Foam Lake Birding No. 118


No. 118

This past week I have seen the extensive flooding around Yorkton and Humboldt which brought back not so fond memories of the very wet 1950s - at least where I lived. Then, as now, flooding has caused small isolated bodies of water to swell their banks and flow to other similar bodies of water eventually connecting to lakes and streams that contain fish. As a result the fish end up in all sorts of unlikely places bringing fish eating predators with them, especially birds.

One such group of birds is the family of terns and except for one species, the Black Tern, (see article No. 56) all are primarily fish eaters. With the recent flooding and resultant movement of minnows terns can be found almost anywhere. This is exactly what I came across along a roadside near Waldsea lake just north west of Humboldt where we watched a small flock of black capped white terns feeding.

Just by watching them I could not determine with certainty what species they were because there are two very similar terns in the same area, the Common and Forster's. After taking a large number of photos the pure white wing tips, as seen from above, and the pure white bodies were the field marks that confirmed my suspicions that the birds were the Forster's Terns. In the Common Tern the corresponding parts are grey. Had they been vocal, as terns usually are, identification would have been easy. The Common Tern utters a constant barrage of high pitched scolding calls similar to that of the Black Tern while the Forster's gives a raspy single call repeated leisurely which one birder described as a "croak". These particular birds must have been very hungry as they were absolutely silent .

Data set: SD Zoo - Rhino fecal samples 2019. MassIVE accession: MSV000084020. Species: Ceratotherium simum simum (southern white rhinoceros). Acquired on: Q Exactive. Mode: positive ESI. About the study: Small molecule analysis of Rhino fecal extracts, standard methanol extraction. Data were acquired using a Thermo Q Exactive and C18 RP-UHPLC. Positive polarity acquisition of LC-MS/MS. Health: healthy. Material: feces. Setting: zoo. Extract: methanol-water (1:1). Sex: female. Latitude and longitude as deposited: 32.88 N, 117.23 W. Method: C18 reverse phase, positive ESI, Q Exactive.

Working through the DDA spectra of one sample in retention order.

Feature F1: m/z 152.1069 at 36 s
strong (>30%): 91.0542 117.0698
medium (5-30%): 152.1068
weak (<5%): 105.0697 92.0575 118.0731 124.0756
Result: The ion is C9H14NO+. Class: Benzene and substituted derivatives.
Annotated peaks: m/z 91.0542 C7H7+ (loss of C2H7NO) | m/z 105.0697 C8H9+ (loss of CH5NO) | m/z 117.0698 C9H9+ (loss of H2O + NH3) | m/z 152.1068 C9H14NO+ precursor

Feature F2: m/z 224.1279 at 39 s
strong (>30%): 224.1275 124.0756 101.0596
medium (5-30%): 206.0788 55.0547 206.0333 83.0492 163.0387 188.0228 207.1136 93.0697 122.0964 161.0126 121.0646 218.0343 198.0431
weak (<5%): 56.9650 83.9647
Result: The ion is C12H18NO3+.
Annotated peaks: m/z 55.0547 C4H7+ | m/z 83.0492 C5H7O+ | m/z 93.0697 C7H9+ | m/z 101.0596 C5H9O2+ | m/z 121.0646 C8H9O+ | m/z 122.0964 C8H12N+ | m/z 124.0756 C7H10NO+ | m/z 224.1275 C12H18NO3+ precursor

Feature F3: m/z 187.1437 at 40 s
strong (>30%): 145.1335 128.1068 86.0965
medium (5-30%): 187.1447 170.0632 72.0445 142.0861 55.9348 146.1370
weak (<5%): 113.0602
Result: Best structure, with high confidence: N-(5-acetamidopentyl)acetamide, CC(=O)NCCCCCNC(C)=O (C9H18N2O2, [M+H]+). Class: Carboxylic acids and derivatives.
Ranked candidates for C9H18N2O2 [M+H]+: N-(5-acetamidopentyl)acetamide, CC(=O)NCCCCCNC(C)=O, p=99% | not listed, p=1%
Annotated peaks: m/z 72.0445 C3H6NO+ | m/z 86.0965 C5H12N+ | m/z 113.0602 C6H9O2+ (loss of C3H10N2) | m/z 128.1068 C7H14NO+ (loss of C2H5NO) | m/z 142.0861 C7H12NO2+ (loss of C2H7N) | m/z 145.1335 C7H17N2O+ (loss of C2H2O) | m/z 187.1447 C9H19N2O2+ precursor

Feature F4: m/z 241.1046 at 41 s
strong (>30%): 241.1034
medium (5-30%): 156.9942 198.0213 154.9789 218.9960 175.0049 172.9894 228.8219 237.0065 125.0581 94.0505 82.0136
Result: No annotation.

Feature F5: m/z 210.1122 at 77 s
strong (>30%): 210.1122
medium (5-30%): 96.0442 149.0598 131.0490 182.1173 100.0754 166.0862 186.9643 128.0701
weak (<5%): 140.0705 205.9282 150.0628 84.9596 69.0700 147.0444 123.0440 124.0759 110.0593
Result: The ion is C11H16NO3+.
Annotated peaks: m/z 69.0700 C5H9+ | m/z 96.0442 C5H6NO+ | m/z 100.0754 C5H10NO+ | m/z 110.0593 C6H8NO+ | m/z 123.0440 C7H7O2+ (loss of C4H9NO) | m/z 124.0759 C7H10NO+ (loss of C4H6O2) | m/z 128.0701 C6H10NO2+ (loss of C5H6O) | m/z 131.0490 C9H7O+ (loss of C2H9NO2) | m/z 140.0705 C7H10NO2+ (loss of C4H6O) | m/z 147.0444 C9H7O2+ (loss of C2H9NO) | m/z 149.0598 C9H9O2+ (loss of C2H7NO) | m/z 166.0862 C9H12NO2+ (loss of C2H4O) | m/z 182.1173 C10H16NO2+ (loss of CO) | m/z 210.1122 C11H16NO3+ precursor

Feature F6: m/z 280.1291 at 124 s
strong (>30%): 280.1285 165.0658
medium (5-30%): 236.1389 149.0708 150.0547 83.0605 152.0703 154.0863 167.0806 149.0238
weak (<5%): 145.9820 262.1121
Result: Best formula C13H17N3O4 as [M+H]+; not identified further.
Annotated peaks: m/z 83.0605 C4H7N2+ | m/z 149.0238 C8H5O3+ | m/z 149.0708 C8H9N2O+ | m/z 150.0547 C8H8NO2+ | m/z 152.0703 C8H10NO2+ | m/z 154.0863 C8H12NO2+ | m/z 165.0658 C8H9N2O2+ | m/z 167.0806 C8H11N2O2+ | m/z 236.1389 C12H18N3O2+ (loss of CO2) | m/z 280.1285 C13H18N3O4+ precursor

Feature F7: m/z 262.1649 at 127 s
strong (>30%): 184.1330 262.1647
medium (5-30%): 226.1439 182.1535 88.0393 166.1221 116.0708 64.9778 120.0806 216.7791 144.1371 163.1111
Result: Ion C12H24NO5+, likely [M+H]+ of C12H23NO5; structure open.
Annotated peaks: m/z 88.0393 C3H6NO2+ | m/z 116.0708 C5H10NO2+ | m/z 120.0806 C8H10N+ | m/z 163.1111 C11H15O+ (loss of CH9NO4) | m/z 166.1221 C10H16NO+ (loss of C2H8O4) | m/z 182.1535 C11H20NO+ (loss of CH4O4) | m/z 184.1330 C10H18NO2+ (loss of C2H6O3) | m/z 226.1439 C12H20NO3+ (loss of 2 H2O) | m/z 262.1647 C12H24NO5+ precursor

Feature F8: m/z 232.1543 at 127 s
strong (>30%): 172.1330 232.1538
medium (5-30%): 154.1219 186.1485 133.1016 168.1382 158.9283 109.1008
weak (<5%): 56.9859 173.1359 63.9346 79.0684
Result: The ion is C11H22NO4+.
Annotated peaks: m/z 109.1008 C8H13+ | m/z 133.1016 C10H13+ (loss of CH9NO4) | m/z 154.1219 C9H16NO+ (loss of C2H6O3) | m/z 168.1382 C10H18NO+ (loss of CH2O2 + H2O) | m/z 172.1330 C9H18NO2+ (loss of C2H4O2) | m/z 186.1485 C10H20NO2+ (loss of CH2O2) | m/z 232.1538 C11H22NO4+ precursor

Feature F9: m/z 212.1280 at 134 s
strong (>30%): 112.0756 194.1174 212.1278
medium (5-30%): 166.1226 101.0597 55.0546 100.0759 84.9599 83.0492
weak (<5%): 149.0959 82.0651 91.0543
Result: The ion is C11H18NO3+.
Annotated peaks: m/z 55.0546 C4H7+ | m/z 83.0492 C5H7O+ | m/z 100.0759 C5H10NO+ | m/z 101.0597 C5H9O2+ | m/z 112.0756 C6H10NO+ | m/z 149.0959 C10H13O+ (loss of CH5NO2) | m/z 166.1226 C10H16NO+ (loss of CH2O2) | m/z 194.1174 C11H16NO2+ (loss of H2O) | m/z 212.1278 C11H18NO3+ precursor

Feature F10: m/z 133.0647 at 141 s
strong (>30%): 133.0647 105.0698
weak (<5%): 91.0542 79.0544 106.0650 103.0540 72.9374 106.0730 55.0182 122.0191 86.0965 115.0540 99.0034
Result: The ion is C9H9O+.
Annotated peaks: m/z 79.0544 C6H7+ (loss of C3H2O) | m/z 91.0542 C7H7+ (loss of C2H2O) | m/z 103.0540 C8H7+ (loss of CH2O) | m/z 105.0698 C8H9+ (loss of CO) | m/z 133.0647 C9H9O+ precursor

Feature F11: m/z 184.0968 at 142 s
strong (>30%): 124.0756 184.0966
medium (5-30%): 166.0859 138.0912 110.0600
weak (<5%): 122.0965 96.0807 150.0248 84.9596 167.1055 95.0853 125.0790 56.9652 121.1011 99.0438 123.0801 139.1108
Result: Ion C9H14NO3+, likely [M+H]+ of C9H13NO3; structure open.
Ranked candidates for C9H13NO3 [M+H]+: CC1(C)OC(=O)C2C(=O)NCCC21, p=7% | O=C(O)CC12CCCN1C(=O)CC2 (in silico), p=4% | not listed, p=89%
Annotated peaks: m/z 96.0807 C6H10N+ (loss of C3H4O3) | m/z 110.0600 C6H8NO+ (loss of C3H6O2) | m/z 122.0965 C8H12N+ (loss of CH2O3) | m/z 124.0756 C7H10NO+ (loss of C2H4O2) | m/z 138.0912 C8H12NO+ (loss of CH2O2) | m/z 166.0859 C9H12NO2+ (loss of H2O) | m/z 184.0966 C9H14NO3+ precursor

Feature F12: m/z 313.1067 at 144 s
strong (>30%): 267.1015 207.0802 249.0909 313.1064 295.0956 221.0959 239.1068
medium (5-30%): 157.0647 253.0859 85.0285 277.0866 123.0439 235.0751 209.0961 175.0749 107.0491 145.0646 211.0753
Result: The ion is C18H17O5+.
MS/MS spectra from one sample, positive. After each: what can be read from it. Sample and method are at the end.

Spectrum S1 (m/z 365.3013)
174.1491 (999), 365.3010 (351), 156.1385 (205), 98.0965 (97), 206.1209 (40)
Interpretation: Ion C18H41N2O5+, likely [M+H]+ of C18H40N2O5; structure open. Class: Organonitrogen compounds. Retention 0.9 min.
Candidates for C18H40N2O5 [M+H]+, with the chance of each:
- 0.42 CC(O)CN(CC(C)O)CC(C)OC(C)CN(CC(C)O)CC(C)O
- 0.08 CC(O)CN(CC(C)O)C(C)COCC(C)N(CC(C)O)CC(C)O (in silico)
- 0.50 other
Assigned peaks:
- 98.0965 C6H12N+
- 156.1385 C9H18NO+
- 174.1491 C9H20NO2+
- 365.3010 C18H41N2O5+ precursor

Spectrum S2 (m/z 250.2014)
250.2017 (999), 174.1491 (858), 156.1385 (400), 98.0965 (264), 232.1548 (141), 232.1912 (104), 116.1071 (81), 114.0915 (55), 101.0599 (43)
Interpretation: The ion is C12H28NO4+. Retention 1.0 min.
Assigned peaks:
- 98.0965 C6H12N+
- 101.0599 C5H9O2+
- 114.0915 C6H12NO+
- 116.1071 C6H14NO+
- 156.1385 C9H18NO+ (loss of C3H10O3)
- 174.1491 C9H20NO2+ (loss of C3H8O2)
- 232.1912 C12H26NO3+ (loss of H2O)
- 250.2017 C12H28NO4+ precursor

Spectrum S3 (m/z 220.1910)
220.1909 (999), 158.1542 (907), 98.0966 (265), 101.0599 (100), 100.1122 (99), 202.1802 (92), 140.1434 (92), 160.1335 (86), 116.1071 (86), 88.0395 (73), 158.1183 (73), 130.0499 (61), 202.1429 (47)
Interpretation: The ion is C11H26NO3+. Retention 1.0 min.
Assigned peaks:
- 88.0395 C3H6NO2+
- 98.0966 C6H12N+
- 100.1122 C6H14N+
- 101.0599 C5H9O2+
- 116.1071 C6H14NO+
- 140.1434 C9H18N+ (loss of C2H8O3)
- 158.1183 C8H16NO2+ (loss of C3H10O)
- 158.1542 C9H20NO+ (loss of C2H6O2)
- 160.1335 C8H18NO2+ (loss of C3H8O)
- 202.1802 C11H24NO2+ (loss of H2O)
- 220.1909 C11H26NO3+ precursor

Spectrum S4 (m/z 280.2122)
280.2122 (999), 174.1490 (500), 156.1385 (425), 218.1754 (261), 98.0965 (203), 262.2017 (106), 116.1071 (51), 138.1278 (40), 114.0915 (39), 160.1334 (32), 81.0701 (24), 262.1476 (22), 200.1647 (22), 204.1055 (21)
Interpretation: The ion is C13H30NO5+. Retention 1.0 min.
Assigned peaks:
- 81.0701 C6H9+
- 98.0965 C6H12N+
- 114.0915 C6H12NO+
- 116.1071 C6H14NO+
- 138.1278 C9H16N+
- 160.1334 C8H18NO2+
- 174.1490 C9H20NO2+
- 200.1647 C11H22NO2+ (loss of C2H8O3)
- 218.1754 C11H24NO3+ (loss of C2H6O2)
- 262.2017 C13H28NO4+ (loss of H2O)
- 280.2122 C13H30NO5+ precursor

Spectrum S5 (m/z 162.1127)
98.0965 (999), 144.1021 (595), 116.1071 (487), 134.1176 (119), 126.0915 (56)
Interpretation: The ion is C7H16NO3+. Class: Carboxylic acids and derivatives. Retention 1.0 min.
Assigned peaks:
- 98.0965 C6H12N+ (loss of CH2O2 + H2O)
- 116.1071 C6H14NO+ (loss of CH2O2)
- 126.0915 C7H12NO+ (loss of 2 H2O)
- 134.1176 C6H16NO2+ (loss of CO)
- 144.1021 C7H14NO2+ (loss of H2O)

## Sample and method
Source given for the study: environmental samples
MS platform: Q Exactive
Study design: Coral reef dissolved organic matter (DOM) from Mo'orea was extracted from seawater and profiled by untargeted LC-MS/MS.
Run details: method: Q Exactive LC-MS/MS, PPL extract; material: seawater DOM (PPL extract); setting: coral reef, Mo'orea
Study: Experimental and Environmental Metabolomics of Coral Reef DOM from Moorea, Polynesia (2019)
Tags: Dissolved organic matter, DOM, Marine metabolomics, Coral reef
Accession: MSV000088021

This week's photo shows three Forster's Terns fishing. One has just spotted a fish and is getting ready to dive; the second is in a dive and is just about to enter the water; the third is in the water and is just starting to emerge. Enjoy!